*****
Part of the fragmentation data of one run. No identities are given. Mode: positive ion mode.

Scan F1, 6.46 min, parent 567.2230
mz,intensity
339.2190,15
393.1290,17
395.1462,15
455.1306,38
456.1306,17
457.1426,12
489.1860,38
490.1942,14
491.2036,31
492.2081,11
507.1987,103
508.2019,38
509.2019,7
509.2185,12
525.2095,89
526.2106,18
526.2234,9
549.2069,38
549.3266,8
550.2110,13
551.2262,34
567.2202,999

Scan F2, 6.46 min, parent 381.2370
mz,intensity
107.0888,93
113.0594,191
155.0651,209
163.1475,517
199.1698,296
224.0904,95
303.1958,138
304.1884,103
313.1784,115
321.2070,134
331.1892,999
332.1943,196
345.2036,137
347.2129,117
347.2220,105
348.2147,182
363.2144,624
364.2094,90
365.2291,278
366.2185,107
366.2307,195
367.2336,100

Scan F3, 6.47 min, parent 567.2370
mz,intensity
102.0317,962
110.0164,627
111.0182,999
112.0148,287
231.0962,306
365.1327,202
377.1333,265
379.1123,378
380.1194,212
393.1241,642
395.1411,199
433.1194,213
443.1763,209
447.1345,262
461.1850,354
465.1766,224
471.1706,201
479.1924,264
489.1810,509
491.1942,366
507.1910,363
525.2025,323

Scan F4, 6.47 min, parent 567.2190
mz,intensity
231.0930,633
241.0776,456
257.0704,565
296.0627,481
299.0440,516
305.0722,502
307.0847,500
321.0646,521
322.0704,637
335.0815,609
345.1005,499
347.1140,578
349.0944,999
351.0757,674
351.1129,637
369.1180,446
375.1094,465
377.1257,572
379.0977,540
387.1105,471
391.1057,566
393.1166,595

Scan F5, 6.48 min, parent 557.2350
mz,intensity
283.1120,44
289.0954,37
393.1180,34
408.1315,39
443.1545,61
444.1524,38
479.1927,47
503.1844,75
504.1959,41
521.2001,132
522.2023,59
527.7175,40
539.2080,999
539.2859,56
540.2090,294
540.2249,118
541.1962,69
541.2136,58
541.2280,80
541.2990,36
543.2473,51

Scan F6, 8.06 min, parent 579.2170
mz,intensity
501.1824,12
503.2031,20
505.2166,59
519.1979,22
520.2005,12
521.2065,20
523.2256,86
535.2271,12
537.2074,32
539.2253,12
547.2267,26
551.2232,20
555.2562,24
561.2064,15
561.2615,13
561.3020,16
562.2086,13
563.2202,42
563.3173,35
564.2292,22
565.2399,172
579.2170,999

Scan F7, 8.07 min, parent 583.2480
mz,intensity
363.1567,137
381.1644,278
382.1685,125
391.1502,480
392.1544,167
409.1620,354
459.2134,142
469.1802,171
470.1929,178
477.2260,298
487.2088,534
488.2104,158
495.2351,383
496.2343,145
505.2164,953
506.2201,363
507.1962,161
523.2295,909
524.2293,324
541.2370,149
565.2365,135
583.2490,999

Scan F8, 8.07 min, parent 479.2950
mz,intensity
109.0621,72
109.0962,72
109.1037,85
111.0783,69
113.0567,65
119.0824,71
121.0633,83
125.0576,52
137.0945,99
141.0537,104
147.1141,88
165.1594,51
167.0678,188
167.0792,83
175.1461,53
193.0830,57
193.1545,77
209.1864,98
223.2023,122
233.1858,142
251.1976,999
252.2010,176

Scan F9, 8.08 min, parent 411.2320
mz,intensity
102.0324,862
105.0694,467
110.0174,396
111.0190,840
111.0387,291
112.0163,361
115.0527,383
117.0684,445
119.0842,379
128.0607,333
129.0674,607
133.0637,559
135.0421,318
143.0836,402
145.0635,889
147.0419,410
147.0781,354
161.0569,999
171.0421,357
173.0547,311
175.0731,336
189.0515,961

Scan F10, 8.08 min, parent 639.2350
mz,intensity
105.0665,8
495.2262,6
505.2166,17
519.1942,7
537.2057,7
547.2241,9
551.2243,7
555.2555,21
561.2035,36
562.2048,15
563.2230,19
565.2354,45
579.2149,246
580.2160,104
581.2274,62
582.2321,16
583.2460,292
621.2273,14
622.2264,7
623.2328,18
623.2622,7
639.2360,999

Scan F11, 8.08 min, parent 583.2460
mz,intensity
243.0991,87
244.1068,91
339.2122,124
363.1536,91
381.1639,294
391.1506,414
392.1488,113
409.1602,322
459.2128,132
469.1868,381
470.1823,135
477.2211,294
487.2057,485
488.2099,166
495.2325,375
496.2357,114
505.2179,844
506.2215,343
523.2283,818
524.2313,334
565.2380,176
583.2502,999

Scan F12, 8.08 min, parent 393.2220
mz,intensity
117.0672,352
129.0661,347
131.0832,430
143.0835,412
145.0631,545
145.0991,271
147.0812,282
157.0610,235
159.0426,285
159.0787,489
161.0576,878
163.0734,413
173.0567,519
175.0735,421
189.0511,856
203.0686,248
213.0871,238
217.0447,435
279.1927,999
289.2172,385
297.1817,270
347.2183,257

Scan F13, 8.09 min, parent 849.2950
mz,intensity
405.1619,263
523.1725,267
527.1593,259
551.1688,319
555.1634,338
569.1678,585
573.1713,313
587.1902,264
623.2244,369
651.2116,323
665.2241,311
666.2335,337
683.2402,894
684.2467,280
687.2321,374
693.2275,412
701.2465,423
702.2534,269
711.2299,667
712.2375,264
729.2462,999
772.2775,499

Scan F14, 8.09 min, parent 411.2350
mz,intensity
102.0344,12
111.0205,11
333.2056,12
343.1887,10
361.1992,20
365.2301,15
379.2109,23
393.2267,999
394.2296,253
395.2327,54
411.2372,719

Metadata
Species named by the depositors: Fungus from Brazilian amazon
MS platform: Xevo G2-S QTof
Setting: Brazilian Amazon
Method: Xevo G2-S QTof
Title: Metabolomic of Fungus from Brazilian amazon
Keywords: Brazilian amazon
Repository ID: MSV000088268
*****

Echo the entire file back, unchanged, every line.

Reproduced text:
Part of the fragmentation data of one run. No identities are given. Mode: positive ion mode.

Scan F1, 6.46 min, parent 567.2230
mz,intensity
339.2190,15
393.1290,17
395.1462,15
455.1306,38
456.1306,17
457.1426,12
489.1860,38
490.1942,14
491.2036,31
492.2081,11
507.1987,103
508.2019,38
509.2019,7
509.2185,12
525.2095,89
526.2106,18
526.2234,9
549.2069,38
549.3266,8
550.2110,13
551.2262,34
567.2202,999

Scan F2, 6.46 min, parent 381.2370
mz,intensity
107.0888,93
113.0594,191
155.0651,209
163.1475,517
199.1698,296
224.0904,95
303.1958,138
304.1884,103
313.1784,115
321.2070,134
331.1892,999
332.1943,196
345.2036,137
347.2129,117
347.2220,105
348.2147,182
363.2144,624
364.2094,90
365.2291,278
366.2185,107
366.2307,195
367.2336,100

Scan F3, 6.47 min, parent 567.2370
mz,intensity
102.0317,962
110.0164,627
111.0182,999
112.0148,287
231.0962,306
365.1327,202
377.1333,265
379.1123,378
380.1194,212
393.1241,642
395.1411,199
433.1194,213
443.1763,209
447.1345,262
461.1850,354
465.1766,224
471.1706,201
479.1924,264
489.1810,509
491.1942,366
507.1910,363
525.2025,323

Scan F4, 6.47 min, parent 567.2190
mz,intensity
231.0930,633
241.0776,456
257.0704,565
296.0627,481
299.0440,516
305.0722,502
307.0847,500
321.0646,521
322.0704,637
335.0815,609
345.1005,499
347.1140,578
349.0944,999
351.0757,674
351.1129,637
369.1180,446
375.1094,465
377.1257,572
379.0977,540
387.1105,471
391.1057,566
393.1166,595

Scan F5, 6.48 min, parent 557.2350
mz,intensity
283.1120,44
289.0954,37
393.1180,34
408.1315,39
443.1545,61
444.1524,38
479.1927,47
503.1844,75
504.1959,41
521.2001,132
522.2023,59
527.7175,40
539.2080,999
539.2859,56
540.2090,294
540.2249,118
541.1962,69
541.2136,58
541.2280,80
541.2990,36
543.2473,51

Scan F6, 8.06 min, parent 579.2170
mz,intensity
501.1824,12
503.2031,20
505.2166,59
519.1979,22
520.2005,12
521.2065,20
523.2256,86
535.2271,12
537.2074,32
539.2253,12
547.2267,26
551.2232,20
555.2562,24
561.2064,15
561.2615,13
561.3020,16
562.2086,13
563.2202,42
563.3173,35
564.2292,22
565.2399,172
579.2170,999

Scan F7, 8.07 min, parent 583.2480
mz,intensity
363.1567,137
381.1644,278
382.1685,125
391.1502,480
392.1544,167
409.1620,354
459.2134,142
469.1802,171
470.1929,178
477.2260,298
487.2088,534
488.2104,158
495.2351,383
496.2343,145
505.2164,953
506.2201,363
507.1962,161
523.2295,909
524.2293,324
541.2370,149
565.2365,135
583.2490,999

Scan F8, 8.07 min, parent 479.2950
mz,intensity
109.0621,72
109.0962,72
109.1037,85
111.0783,69
113.0567,65
119.0824,71
121.0633,83
125.0576,52
137.0945,99
141.0537,104
147.1141,88
165.1594,51
167.0678,188
167.0792,83
175.1461,53
193.0830,57
193.1545,77
209.1864,98
223.2023,122
233.1858,142
251.1976,999
252.2010,176

Scan F9, 8.08 min, parent 411.2320
mz,intensity
102.0324,862
105.0694,467
110.0174,396
111.0190,840
111.0387,291
112.0163,361
115.0527,383
117.0684,445
119.0842,379
128.0607,333
129.0674,607
133.0637,559
135.0421,318
143.0836,402
145.0635,889
147.0419,410
147.0781,354
161.0569,999
171.0421,357
173.0547,311
175.0731,336
189.0515,961

Scan F10, 8.08 min, parent 639.2350
mz,intensity
105.0665,8
495.2262,6
505.2166,17
519.1942,7
537.2057,7
547.2241,9
551.2243,7
555.2555,21
561.2035,36
562.2048,15
563.2230,19
565.2354,45
579.2149,246
580.2160,104
581.2274,62
582.2321,16
583.2460,292
621.2273,14
622.2264,7
623.2328,18
623.2622,7
639.2360,999

Scan F11, 8.08 min, parent 583.2460
mz,intensity
243.0991,87
244.1068,91
339.2122,124
363.1536,91
381.1639,294
391.1506,414
392.1488,113
409.1602,322
459.2128,132
469.1868,381
470.1823,135
477.2211,294
487.2057,485
488.2099,166
495.2325,375
496.2357,114
505.2179,844
506.2215,343
523.2283,818
524.2313,334
565.2380,176
583.2502,999

Scan F12, 8.08 min, parent 393.2220
mz,intensity
117.0672,352
129.0661,347
131.0832,430
143.0835,412
145.0631,545
145.0991,271
147.0812,282
157.0610,235
159.0426,285
159.0787,489
161.0576,878
163.0734,413
173.0567,519
175.0735,421
189.0511,856
203.0686,248
213.0871,238
217.0447,435
279.1927,999
289.2172,385
297.1817,270
347.2183,257

Scan F13, 8.09 min, parent 849.2950
mz,intensity
405.1619,263
523.1725,267
527.1593,259
551.1688,319
555.1634,338
569.1678,585
573.1713,313
587.1902,264
623.2244,369
651.2116,323
665.2241,311
666.2335,337
683.2402,894
684.2467,280
687.2321,374
693.2275,412
701.2465,423
702.2534,269
711.2299,667
712.2375,264
729.2462,999
772.2775,499

Scan F14, 8.09 min, parent 411.2350
mz,intensity
102.0344,12
111.0205,11
333.2056,12
343.1887,10
361.1992,20
365.2301,15
379.2109,23
393.2267,999
394.2296,253
395.2327,54
411.2372,719

Metadata
Species named by the depositors: Fungus from Brazilian amazon
MS platform: Xevo G2-S QTof
Setting: Brazilian Amazon
Method: Xevo G2-S QTof
Title: Metabolomic of Fungus from Brazilian amazon
Keywords: Brazilian amazon
Repository ID: MSV000088268